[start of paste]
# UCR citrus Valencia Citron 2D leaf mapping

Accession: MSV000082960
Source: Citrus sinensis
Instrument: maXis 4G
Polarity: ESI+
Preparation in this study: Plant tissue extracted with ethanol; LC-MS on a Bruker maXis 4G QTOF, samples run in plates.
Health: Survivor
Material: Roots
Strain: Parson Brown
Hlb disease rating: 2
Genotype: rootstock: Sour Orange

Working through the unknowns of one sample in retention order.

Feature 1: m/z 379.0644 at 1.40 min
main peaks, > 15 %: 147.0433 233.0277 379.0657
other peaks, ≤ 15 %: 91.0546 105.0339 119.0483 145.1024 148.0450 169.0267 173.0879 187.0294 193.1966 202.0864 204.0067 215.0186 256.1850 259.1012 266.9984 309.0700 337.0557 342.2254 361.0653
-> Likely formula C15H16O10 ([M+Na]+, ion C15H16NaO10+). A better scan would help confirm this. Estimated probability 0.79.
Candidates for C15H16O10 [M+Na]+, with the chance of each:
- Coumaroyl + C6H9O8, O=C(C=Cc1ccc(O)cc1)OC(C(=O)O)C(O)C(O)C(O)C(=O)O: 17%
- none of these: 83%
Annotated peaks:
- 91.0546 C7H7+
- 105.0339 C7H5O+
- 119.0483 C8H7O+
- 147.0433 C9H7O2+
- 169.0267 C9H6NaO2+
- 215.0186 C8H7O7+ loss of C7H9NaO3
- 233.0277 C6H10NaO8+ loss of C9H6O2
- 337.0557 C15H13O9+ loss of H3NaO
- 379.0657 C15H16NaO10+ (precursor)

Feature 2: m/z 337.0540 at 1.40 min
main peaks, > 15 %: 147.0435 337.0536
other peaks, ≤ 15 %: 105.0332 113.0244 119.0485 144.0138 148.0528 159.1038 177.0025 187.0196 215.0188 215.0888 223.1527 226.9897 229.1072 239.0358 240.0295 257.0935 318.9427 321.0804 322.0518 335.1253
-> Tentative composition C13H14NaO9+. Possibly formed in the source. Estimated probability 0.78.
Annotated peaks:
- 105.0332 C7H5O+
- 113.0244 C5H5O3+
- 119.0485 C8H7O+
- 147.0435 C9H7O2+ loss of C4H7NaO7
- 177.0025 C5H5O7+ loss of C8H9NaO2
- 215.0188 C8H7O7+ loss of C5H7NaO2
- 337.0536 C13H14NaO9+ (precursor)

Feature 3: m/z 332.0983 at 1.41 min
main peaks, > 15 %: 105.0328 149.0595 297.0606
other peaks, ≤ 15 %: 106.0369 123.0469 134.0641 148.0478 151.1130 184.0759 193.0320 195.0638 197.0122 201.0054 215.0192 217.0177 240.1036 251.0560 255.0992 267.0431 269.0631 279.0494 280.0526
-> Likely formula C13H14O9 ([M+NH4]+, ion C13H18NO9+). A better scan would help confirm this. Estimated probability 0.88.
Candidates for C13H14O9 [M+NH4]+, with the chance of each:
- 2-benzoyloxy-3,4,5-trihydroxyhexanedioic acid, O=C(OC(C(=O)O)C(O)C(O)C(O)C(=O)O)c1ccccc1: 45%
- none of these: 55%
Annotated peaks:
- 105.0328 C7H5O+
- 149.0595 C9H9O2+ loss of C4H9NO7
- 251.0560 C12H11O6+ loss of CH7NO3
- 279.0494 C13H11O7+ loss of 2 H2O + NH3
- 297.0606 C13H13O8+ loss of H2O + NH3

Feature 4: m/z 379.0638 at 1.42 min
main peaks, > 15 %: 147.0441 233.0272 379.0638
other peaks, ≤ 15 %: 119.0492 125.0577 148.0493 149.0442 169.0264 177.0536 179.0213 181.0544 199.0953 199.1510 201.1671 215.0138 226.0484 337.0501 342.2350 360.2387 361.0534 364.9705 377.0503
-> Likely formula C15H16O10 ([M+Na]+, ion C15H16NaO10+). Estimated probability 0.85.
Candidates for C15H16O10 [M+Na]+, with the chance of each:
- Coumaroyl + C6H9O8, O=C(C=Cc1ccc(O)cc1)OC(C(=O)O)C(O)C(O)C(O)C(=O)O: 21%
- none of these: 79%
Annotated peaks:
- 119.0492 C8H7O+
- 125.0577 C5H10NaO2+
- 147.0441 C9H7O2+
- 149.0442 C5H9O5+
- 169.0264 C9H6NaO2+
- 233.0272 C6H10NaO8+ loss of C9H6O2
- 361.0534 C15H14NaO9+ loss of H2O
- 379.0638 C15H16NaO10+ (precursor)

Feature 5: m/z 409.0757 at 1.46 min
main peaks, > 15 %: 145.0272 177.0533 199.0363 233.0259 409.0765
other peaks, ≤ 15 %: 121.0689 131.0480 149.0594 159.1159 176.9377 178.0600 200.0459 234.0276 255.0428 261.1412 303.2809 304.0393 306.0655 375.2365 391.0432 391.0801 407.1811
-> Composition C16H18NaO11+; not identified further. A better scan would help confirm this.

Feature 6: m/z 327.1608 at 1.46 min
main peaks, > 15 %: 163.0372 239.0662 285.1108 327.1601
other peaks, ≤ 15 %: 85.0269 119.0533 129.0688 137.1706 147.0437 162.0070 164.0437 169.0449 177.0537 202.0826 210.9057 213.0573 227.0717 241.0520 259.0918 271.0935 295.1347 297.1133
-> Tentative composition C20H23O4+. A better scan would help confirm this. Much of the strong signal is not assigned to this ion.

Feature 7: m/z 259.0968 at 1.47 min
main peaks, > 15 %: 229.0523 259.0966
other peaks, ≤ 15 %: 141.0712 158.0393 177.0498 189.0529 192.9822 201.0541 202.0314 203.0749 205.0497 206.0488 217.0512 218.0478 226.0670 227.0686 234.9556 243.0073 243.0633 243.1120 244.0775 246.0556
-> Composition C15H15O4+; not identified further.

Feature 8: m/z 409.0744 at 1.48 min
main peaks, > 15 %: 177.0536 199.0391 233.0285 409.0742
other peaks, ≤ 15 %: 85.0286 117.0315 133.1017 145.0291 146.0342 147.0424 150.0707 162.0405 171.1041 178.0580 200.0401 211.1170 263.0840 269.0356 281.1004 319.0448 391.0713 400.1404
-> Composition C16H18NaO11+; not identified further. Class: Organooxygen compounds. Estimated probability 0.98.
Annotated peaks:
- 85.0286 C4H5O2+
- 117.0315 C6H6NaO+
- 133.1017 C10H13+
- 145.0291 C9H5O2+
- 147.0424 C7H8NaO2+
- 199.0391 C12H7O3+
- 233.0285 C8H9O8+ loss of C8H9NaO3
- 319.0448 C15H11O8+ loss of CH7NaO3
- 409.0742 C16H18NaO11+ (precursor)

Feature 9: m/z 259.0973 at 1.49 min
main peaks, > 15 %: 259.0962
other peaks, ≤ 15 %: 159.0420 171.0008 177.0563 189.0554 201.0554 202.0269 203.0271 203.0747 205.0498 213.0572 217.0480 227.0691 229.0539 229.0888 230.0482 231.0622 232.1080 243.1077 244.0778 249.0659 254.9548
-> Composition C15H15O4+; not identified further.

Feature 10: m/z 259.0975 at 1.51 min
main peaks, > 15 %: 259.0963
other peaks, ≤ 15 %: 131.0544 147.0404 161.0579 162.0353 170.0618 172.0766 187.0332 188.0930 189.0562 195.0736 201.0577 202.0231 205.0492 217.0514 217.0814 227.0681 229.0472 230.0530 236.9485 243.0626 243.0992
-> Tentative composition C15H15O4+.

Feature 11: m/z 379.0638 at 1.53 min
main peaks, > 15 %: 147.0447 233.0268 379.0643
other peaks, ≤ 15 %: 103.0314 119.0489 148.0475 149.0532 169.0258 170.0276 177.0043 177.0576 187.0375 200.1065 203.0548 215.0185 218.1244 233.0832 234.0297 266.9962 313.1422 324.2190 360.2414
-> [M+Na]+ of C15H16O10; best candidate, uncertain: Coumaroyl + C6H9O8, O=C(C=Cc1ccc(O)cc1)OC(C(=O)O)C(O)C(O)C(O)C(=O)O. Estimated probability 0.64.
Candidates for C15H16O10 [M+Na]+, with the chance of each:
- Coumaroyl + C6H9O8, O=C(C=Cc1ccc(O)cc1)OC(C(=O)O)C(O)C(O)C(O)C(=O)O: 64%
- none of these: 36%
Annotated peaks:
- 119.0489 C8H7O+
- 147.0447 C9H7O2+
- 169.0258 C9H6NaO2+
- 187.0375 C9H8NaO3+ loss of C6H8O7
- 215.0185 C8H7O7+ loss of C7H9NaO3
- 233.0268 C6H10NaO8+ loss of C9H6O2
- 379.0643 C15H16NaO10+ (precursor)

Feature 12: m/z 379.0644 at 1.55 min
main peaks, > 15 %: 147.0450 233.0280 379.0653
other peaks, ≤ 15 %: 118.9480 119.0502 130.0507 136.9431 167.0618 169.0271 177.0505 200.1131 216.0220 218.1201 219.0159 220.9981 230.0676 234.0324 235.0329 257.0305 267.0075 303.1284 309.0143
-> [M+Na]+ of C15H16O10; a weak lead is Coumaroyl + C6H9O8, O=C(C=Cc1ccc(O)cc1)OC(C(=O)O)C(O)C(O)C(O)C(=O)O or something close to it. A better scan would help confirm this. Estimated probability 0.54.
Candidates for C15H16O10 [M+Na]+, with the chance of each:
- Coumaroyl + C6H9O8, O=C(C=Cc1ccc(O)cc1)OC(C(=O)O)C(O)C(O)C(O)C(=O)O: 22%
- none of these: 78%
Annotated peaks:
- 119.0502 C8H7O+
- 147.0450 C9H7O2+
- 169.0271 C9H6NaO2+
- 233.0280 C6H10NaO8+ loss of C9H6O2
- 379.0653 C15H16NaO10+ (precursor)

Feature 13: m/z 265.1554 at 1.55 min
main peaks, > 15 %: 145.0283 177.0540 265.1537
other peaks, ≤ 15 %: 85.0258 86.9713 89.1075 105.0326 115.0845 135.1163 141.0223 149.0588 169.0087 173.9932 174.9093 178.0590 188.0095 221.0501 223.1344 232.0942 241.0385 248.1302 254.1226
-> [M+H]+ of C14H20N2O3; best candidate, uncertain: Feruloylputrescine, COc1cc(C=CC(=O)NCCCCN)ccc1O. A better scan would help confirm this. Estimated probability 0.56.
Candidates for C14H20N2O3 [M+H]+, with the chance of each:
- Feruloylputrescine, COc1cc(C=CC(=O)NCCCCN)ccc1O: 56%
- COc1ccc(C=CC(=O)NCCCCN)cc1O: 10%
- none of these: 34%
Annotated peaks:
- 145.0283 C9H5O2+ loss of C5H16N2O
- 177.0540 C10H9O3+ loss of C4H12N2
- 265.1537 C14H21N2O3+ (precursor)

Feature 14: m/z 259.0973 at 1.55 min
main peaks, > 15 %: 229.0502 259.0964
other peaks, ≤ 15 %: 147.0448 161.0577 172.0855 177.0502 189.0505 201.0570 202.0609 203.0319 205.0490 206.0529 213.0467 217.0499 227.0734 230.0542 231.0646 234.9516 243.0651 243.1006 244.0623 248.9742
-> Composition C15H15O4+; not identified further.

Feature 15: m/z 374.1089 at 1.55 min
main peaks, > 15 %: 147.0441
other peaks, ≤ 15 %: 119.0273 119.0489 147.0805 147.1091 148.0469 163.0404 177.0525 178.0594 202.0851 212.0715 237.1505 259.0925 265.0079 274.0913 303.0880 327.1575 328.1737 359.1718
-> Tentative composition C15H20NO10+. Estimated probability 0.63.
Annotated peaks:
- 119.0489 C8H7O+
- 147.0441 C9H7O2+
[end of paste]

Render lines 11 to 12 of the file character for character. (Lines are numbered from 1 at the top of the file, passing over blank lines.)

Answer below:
Genotype: rootstock: Sour Orange

Working through the unknowns of one sample in retention order.